Monday, June 24, 2013

Yi Yi (Yang, 2000): Film Review

Edward Yang 楊德昌 (1947-2007) is the master par excellence of presenting infinite complexity within the commonplace: hidden, yet present if one will ask a question or look a little closer (in urban reflections, by way of new perspectives & backward glances, reflected in a mirror, through a window across a balcony... in spite of verbal miscommunications), like the rhythms of nature.

It is not difficult to describe Yang's film Yi Yi as one of the best films of all time. The film, which begins with a wedding and ends with a funeral, presents multiple moments of contemplation...

NJ contemplates life with and without his high school sweetheart.

... within settings equally, if not more complex, than those of contemporary Taiwan director Hou Hsiao-hsien... like this image in which Nancy is floating, alienated in space within her office -- hovering psychologically and seemingly suspended physically above the cityscape of Taipei:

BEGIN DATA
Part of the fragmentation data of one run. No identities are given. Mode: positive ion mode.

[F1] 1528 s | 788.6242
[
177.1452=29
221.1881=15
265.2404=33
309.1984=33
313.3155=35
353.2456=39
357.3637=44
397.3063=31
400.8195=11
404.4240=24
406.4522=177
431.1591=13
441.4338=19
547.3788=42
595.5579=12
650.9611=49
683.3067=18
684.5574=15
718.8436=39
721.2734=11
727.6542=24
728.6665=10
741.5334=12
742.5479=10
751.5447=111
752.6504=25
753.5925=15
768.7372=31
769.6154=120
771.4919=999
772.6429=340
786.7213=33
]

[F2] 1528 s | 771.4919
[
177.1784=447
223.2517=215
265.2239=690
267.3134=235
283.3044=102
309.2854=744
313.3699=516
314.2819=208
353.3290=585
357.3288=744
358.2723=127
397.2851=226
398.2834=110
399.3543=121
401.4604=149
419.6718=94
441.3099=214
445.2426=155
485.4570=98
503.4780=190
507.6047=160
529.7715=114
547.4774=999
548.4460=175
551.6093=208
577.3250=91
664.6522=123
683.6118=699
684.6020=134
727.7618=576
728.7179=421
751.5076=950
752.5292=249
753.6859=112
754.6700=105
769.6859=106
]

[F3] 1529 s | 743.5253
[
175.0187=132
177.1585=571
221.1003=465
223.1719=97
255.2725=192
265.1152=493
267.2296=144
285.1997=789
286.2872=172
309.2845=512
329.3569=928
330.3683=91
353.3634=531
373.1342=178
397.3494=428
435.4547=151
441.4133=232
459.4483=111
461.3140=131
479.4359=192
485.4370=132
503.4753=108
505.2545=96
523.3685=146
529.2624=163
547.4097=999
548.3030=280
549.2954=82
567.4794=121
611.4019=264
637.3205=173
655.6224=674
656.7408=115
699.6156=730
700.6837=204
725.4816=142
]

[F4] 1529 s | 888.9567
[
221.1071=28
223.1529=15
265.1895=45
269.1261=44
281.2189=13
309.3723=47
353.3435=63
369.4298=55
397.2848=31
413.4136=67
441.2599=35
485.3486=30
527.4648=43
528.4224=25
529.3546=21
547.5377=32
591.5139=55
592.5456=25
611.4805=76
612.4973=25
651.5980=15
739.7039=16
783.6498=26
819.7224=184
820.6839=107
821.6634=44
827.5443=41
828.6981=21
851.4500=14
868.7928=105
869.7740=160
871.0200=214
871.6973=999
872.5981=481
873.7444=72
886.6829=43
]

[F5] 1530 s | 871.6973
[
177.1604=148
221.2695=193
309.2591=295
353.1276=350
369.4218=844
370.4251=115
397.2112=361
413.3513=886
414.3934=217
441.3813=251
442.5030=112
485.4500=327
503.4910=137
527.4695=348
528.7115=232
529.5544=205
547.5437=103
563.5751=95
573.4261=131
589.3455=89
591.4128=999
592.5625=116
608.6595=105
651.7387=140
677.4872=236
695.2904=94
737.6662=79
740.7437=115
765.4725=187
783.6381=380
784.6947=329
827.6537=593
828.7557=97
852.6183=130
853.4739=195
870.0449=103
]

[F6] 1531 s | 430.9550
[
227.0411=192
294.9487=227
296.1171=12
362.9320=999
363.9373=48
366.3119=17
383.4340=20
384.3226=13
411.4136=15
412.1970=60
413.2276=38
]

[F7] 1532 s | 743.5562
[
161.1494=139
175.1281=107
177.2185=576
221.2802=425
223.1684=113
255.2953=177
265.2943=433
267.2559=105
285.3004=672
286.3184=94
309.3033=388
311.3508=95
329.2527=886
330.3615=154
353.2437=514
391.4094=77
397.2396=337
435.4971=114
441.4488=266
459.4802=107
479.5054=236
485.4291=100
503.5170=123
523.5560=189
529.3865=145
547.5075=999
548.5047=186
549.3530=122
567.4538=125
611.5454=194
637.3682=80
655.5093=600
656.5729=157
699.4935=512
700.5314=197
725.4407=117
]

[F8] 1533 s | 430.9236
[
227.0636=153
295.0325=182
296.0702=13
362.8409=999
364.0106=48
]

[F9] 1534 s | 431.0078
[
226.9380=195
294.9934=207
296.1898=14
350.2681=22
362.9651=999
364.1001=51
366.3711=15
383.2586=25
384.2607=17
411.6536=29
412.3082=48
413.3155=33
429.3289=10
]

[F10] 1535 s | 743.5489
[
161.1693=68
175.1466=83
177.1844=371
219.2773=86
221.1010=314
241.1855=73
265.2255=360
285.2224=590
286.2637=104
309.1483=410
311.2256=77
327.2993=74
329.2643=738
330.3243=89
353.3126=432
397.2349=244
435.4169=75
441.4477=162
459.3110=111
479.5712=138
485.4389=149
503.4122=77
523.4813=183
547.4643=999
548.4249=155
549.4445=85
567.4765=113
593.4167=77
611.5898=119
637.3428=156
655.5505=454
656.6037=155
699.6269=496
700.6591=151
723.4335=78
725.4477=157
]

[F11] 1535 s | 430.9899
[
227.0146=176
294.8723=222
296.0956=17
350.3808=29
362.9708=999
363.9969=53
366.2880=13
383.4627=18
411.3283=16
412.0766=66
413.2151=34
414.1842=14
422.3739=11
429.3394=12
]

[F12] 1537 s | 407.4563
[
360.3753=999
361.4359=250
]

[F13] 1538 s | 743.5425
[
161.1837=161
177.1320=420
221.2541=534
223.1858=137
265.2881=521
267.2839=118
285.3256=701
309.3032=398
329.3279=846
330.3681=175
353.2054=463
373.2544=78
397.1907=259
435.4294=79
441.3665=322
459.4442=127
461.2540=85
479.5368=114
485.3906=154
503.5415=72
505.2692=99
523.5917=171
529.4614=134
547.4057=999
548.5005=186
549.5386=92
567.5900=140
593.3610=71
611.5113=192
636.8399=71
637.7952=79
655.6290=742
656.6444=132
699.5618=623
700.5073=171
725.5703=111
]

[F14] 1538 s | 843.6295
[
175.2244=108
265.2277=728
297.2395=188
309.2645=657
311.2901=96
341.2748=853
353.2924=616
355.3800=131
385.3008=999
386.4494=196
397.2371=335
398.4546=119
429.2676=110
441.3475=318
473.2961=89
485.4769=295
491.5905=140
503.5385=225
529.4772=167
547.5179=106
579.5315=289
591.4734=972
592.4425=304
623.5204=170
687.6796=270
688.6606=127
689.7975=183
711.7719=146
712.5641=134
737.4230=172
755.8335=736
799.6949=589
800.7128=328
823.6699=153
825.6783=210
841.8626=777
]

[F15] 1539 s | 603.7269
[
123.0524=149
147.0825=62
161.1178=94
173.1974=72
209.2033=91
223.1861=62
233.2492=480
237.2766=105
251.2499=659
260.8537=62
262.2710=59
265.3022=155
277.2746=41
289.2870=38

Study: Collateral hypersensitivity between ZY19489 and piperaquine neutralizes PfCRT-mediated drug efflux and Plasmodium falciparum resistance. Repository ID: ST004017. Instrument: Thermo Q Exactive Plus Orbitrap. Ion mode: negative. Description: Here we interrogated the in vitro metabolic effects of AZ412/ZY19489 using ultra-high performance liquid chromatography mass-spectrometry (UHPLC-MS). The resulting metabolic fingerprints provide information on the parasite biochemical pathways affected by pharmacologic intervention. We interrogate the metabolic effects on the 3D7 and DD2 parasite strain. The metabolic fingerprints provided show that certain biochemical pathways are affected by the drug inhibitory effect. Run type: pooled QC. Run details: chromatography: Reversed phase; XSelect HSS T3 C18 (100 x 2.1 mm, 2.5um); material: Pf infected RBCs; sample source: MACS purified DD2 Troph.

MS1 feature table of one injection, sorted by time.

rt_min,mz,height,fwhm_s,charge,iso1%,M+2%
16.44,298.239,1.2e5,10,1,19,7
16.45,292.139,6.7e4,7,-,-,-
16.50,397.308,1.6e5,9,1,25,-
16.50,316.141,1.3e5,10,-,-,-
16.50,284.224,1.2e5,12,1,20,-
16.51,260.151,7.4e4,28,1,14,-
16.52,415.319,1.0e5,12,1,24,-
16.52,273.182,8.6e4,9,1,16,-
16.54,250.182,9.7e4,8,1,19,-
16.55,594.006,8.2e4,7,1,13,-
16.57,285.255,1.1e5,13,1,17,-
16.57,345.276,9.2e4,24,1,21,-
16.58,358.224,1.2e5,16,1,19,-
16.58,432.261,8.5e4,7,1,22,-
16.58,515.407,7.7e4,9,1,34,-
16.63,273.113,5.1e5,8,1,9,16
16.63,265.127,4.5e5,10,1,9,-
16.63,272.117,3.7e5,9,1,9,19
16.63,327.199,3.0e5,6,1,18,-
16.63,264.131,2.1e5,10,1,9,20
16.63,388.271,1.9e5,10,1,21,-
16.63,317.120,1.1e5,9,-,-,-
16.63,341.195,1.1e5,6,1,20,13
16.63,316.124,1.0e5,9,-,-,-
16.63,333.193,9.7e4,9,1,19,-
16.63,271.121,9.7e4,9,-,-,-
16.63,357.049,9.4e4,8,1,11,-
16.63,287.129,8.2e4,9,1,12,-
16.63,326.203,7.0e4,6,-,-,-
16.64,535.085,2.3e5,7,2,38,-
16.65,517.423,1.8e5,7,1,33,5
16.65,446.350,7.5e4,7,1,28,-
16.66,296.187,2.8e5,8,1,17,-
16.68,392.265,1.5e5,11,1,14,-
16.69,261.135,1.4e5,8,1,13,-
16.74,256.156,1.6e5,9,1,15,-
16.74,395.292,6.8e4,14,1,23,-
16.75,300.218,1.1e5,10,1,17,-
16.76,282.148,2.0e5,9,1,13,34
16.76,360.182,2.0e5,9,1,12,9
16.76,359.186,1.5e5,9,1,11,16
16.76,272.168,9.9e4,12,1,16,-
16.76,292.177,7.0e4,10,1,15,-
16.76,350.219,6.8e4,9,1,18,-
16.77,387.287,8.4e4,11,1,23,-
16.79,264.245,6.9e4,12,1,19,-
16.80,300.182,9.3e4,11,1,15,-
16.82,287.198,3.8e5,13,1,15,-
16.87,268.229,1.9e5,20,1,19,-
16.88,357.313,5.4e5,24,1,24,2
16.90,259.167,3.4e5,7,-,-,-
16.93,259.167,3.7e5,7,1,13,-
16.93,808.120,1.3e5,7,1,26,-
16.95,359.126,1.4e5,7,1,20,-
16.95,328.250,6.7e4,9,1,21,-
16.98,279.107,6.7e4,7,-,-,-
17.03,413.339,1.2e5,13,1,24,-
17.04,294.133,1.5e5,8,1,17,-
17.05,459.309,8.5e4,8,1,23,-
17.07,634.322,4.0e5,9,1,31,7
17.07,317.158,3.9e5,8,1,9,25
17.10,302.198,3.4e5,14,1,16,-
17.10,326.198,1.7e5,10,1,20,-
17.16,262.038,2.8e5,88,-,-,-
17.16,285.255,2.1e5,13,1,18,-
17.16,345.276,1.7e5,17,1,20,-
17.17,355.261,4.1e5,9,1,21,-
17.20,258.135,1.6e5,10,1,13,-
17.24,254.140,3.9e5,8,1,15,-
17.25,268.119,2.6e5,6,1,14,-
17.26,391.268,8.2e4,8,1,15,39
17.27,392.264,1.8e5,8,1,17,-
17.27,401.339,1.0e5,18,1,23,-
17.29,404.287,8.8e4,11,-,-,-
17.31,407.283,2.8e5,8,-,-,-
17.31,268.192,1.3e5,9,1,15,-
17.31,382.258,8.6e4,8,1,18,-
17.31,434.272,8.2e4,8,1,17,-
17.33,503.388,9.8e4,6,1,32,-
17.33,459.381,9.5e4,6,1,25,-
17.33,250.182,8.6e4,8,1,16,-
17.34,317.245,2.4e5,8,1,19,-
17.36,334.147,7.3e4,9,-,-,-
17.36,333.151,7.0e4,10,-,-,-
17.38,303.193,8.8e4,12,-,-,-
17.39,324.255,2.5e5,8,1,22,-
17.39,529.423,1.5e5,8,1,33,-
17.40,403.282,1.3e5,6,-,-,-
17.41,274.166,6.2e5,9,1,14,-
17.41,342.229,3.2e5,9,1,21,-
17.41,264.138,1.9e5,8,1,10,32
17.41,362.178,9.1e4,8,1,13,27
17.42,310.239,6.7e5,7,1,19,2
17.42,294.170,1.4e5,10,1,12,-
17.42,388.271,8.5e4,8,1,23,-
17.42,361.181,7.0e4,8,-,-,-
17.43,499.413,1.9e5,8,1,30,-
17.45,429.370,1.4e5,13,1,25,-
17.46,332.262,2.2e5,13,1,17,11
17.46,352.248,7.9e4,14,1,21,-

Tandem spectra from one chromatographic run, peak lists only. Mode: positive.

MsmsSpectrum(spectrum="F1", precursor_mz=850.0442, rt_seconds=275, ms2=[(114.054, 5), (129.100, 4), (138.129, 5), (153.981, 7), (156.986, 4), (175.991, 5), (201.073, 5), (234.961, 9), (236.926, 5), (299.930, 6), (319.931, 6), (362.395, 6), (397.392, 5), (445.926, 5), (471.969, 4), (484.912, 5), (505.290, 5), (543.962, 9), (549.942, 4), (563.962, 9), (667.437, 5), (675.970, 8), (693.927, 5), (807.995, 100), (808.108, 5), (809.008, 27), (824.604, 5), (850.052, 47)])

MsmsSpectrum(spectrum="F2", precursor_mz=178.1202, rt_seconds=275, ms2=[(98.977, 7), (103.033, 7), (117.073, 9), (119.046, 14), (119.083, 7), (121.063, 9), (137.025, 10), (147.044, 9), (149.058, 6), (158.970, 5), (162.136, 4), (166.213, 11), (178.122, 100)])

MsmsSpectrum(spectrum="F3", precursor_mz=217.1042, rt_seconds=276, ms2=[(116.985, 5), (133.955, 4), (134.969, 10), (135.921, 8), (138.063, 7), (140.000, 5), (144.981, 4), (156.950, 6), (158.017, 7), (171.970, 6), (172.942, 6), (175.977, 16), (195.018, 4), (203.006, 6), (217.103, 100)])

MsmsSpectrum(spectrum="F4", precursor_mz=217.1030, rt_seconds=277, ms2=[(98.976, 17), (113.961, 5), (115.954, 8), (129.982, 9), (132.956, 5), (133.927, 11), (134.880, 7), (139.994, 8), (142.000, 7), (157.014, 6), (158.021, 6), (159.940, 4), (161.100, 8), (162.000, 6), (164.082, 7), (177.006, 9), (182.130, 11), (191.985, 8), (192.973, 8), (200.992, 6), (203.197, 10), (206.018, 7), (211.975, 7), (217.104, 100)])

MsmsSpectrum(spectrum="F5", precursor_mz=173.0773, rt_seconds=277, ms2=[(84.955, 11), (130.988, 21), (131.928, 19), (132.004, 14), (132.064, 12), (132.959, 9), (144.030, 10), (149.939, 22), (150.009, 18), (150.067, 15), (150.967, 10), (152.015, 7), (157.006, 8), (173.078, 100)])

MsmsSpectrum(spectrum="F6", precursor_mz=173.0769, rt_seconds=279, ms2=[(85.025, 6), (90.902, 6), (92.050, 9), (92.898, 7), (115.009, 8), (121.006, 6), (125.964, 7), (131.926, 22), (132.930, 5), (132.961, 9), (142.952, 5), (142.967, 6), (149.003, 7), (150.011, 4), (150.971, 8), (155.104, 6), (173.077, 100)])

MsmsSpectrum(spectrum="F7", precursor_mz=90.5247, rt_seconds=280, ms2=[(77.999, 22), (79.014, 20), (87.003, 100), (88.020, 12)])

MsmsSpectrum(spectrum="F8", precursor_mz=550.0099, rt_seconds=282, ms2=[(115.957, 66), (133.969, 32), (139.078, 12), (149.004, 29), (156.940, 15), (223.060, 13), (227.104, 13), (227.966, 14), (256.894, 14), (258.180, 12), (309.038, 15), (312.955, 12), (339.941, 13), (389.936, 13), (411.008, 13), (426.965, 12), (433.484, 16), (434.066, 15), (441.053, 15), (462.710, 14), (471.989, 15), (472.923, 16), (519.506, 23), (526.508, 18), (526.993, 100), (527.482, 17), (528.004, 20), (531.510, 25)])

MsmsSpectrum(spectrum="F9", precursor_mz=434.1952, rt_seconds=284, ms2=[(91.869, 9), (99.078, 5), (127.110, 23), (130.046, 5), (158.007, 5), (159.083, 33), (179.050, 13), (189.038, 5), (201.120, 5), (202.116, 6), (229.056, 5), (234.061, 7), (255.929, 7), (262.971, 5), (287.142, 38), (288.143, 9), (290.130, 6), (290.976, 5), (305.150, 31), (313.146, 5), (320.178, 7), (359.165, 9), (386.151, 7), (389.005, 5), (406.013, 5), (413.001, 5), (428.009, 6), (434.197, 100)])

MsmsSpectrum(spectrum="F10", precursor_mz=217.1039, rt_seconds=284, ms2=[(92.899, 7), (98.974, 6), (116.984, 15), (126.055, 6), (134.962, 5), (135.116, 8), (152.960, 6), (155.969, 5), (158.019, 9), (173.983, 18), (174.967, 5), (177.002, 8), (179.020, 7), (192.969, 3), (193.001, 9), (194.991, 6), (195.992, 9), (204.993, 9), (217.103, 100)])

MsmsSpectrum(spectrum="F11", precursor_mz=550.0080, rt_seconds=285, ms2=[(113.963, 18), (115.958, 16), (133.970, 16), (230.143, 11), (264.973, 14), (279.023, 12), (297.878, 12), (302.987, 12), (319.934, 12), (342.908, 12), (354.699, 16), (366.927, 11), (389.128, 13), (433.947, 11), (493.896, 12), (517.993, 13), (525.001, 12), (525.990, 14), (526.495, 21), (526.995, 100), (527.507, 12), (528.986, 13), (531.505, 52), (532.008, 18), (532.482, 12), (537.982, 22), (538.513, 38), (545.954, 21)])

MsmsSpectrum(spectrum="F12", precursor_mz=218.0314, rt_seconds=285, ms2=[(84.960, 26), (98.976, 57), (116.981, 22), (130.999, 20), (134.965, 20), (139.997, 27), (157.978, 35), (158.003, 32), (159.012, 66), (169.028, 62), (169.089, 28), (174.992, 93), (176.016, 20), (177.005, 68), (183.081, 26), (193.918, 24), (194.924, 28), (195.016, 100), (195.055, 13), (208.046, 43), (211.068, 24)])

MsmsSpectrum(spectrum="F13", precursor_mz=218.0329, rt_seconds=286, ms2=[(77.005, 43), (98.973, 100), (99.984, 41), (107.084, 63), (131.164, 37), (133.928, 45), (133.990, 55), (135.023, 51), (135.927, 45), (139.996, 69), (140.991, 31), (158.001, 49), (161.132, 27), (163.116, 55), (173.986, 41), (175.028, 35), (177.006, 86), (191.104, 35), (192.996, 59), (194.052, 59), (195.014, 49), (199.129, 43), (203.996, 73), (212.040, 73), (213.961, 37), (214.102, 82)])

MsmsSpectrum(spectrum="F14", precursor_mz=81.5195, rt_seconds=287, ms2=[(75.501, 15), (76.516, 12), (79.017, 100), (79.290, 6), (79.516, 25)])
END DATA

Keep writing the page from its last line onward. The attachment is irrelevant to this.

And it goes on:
Yang's use of perspective reminds one of Velázquez's "Las Meninas."

The film's seamless parallel editing of Wu Nianzhen's character NJ and his high school sweetheart Sherry with his daughter Ting-Ting as she goes on her first date effortlessly displays how the repetitions of life -- the inability to start over, the weight of time, and the presence of memory -- all serve as a corollary, by extension, of Taipei's history without ever forcing such associations in a heavy-handed manner.

Yi Yi's films best scenes involve NJ and the Japanese businessman Mr. Oto. At one point Mr. Oto  states: "You are like me.. We can't tell a lie... Risk is high when you do anything for the first time... Why are we afraid of the first time?... Everything in life is a first time... [yet] we are never afraid of getting up in the morning... Why?" ... the delivery is perfect in this, perhaps one of the most moving portrayals of genuine souls caught at the intersections of transnational capital.

And of course, young Yang-Yang (a representation of director Yang himself?) takes pictures of the backs of everyone's heads to help us see what we don't see: that we only grasp half of reality at best, even with all of our images in a visual culture.

No comments:

Post a Comment